Browsing by Subject "LASERI"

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  • Rechardt, Ilona (Helsingfors universitet, 2016)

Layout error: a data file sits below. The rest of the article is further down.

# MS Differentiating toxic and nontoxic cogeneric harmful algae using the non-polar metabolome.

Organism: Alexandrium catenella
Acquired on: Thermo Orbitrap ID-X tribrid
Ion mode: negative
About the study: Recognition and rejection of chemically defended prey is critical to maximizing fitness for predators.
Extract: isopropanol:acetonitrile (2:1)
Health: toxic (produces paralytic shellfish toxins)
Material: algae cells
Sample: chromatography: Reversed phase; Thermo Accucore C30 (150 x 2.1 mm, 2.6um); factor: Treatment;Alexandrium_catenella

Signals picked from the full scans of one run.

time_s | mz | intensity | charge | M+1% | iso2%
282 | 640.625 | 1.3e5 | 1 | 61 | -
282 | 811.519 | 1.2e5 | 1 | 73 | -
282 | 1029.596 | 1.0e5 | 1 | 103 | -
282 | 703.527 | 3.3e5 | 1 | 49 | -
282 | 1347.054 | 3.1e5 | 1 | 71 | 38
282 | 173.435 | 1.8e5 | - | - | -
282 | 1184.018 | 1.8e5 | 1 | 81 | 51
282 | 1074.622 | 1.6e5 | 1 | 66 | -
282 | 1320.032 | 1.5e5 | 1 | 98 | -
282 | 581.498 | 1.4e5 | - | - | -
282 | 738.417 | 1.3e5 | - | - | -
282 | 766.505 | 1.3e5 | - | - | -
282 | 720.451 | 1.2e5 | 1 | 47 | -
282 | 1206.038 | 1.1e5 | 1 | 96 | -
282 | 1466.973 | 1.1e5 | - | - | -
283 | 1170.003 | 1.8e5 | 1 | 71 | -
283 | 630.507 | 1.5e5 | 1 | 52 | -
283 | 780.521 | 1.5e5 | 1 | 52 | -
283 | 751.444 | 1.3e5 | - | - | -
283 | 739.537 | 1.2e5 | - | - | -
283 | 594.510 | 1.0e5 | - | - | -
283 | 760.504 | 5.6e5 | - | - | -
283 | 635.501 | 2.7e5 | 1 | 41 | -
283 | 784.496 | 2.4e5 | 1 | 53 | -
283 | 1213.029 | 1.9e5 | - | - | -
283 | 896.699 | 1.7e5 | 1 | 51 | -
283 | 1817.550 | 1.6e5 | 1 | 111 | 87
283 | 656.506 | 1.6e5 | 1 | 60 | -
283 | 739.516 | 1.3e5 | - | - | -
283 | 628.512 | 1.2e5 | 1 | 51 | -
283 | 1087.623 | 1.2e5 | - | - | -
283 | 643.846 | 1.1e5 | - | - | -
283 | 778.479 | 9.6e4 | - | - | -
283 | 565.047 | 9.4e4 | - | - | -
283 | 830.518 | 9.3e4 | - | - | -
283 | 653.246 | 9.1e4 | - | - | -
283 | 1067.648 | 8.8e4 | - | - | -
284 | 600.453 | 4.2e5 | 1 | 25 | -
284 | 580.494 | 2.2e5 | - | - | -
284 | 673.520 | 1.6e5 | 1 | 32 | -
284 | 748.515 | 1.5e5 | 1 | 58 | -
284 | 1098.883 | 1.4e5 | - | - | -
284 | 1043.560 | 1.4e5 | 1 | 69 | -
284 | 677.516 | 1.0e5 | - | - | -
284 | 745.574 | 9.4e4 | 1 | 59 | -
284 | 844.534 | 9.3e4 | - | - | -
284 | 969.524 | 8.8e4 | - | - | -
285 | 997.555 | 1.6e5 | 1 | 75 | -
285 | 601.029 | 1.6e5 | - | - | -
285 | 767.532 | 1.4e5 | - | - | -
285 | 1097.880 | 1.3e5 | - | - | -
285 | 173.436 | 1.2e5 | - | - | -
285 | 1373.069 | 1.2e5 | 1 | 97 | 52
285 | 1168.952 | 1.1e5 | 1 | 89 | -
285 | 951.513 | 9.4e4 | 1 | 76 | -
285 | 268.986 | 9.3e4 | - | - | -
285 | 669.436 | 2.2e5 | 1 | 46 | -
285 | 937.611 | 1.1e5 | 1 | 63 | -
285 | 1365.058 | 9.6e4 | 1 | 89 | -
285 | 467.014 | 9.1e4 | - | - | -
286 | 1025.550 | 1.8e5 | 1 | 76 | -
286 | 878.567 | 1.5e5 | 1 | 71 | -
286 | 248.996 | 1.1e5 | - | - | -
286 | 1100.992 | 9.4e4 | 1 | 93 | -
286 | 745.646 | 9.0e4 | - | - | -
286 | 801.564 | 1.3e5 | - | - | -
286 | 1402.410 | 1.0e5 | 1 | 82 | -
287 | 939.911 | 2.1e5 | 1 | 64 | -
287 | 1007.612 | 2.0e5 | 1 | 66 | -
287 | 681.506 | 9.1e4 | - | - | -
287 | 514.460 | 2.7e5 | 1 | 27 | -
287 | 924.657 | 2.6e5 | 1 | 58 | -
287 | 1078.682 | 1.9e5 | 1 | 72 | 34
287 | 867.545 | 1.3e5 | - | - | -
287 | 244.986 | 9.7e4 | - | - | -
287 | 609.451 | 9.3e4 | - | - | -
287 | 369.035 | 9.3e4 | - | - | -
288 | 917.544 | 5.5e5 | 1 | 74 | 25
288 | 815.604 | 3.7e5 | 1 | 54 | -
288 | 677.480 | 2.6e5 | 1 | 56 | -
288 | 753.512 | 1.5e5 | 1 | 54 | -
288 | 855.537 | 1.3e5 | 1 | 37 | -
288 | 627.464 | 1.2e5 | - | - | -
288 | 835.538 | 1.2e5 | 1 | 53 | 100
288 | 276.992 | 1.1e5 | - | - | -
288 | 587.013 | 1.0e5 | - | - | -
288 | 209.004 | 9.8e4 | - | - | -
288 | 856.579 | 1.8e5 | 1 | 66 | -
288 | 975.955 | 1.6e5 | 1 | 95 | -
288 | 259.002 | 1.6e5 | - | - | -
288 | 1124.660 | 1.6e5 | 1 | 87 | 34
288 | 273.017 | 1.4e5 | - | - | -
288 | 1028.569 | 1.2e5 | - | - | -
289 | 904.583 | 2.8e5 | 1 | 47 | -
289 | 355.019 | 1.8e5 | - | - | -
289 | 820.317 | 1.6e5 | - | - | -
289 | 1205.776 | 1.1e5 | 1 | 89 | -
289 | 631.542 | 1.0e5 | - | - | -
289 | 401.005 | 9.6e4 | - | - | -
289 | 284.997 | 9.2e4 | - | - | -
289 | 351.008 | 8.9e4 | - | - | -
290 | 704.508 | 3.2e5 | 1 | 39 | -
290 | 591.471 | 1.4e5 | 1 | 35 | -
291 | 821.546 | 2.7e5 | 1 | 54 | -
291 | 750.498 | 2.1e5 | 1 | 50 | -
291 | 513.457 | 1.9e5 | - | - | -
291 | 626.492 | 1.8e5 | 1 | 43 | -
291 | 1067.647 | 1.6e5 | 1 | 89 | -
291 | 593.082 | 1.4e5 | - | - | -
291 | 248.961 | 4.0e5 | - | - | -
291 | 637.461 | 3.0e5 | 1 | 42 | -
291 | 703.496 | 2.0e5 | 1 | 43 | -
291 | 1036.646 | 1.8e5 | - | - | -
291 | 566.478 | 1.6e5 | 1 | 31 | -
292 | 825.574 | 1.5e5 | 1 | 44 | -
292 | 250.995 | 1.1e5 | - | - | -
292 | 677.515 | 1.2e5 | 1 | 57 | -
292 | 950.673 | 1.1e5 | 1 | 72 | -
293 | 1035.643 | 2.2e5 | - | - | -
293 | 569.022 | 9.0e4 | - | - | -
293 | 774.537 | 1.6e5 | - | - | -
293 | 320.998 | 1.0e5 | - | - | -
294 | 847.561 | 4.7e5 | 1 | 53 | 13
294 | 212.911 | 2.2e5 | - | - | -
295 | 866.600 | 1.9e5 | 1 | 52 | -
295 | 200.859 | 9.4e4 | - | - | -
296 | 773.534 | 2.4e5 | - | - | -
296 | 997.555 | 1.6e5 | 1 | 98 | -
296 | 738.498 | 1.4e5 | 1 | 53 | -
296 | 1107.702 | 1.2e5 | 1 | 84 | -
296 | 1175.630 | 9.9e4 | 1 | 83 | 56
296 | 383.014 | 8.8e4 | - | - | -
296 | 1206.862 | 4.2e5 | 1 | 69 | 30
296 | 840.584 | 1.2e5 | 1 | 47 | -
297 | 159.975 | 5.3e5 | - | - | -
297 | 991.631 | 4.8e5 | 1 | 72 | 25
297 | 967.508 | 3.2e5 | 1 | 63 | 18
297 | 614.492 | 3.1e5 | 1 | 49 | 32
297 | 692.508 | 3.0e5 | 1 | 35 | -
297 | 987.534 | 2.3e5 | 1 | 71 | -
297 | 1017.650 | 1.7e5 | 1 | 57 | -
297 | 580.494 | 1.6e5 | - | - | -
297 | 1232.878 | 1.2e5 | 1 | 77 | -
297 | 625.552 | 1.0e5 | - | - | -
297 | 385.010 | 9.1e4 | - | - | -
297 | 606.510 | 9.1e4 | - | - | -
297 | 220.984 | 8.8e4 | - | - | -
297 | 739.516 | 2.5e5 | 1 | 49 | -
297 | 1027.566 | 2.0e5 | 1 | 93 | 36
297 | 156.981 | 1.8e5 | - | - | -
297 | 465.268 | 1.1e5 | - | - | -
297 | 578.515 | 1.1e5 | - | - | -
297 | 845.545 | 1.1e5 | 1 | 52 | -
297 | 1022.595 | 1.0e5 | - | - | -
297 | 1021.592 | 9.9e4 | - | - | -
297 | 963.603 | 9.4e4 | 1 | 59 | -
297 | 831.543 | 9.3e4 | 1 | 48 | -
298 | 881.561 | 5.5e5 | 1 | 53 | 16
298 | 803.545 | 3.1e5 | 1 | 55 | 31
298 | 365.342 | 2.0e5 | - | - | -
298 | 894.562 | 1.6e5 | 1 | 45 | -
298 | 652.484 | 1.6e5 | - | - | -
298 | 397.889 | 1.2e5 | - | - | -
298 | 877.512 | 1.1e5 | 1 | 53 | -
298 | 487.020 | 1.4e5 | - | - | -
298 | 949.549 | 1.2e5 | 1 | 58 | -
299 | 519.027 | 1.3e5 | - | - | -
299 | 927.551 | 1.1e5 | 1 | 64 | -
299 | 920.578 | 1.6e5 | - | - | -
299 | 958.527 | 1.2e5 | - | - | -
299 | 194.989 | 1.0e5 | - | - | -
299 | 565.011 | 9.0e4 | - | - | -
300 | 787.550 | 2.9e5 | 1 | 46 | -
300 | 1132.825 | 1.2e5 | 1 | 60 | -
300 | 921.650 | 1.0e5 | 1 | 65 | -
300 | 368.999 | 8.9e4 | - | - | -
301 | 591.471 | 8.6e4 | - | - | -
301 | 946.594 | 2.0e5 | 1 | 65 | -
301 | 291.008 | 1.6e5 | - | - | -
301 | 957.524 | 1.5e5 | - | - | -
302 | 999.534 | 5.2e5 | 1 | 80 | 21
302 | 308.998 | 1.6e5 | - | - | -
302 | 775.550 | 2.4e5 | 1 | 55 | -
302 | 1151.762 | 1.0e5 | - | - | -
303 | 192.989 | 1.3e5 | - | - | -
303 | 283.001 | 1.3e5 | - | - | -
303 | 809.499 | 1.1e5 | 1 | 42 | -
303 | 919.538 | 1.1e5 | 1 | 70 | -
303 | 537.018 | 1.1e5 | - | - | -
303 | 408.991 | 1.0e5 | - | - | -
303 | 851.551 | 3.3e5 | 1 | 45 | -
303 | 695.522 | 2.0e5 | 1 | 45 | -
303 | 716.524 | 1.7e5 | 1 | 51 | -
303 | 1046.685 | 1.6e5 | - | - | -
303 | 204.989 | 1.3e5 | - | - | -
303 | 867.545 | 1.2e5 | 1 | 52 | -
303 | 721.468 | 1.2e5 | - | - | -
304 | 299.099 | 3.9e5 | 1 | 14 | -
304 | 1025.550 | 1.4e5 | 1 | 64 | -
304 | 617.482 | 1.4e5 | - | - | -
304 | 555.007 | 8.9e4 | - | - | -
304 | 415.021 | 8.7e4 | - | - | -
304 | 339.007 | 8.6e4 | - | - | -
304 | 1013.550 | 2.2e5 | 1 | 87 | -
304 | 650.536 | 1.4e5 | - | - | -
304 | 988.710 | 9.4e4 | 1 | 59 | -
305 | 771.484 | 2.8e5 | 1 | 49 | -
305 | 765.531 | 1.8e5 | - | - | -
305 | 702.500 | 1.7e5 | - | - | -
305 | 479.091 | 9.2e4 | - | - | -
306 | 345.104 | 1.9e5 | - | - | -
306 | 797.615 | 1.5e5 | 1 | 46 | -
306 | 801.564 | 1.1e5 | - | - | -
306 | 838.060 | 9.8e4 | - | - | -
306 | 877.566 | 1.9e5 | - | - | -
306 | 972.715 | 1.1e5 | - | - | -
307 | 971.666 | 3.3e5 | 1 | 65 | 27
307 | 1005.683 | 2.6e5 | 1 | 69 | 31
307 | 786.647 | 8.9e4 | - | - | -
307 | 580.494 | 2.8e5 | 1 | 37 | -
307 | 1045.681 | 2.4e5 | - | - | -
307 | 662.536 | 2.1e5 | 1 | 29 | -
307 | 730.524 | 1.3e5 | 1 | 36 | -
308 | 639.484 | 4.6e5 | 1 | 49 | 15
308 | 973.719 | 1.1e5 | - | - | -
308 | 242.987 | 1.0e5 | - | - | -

Introduction: Abundant proportion of added sugar in the diet of children predisposes to overweight and impairs the overall quality of the diet. In particular, the consumption of sugar-sweetened soft drinks has been linked to the increased incidence of overweight and obesity in children and more recently to the increased incidence of fatty liver. However, with respect to consumption of other foods rich in added sugar the research data is insufficient. As the growing number of population is becoming overweight/obese the prevalence of fatty liver is increasing in children as well, and it is important to find out the significance of added sugar intake in childhood with respect to the risk of fatty liver in adulthood. Objective: The objective of this study is to determine the main sources and consumption of added sugar in the diets of 3-18 year-old children and to examine the stability of the consumption from childhood to adulthood. In addition, the objective is to examine the association between the consumption of foods containing added sugar and the risk of fatty liver in the longitudinal setting. Materials and methods: The data used in this thesis is based on the ongoing Cardiovascular Risk in Young Finns study collected during 1980-2011. The study population is comprised of the diet records of 3597 3-18 year-old children and adolescents participated in 1980. In addition, liver ultrasound was performed in 2011 for determining fatty liver prevalence. Indicator foods which best explain the variation in the intake of added sugar were determined by linear regression analysis and converted into monthly portions. The stability of sugar intake was studied by dividing the data into quarters and examining the proportion of people staying in the same group. The long-term average use of indicator foods was compared in the fatty liver classes with T-test, which illustrates the cumulative intake of added sugar and its possible link to the risk of fatty liver. In addition, the probability of fatty liver with respect to the consumption categories of indicator foods was analysed with logistic regression analysis. Finally, the relation of each indicator foods and total energy intake was examined with trend analysis. Results: In this thesis, the indicator foods selected were sweets, ice cream, soft drinks, yogurt and sweet bakery products. In all the study years, the use of these foods explained the variation in the intake of added sugar from one third to three quarters. There were also clear stability (tracking) observed in the use of these foods. However, the long-term use of these foods was not connected to the risk of fatty liver in a cumulative manner. The average number of portions per month in healthy subjects was 44.6 (SD 16.9) and in fatty liver patients 43.1 (SD 17.4), and the difference between groups was not statistically significant (p 0.133). However, individually examined the use of soft drinks significantly increased the probability of fatty liver (OR 2.24 [95% CI 1.45–3,44]) when compared the group using the most soft drinks with the group using the least. In contrast, consumption of sweets during some years was connected with a lower probability of fatty liver (OR 0.57 [95% CI 0.34–0,97]). Furthermore, based on trend analysis the total energy intake increased by the consumption of soft drink quartiles (p <0.0001), which was not seen with other indicator foods. Conclusion: There was clear stability in the use of the indicator foods in this Master's Thesis during the 27 year study period. Those subjects who 1980 ate the most sugar containing foods, did so at a later stage in their lives. However, the use was not related in the risk of fatty liver in a cumulative manner. However, the consumption of sugar-sweetened soft drinks in adulthood increased the risk of fatty liver significantly. A similar relationship was not observed with the intake of soft drinks in childhood, sweets, ice cream, sweet bakery products or yogurt. The reason for this most likely lies in the total energy intake, because the more the subjects drank sugar-sweetened soft drinks, the greater was their energy intake.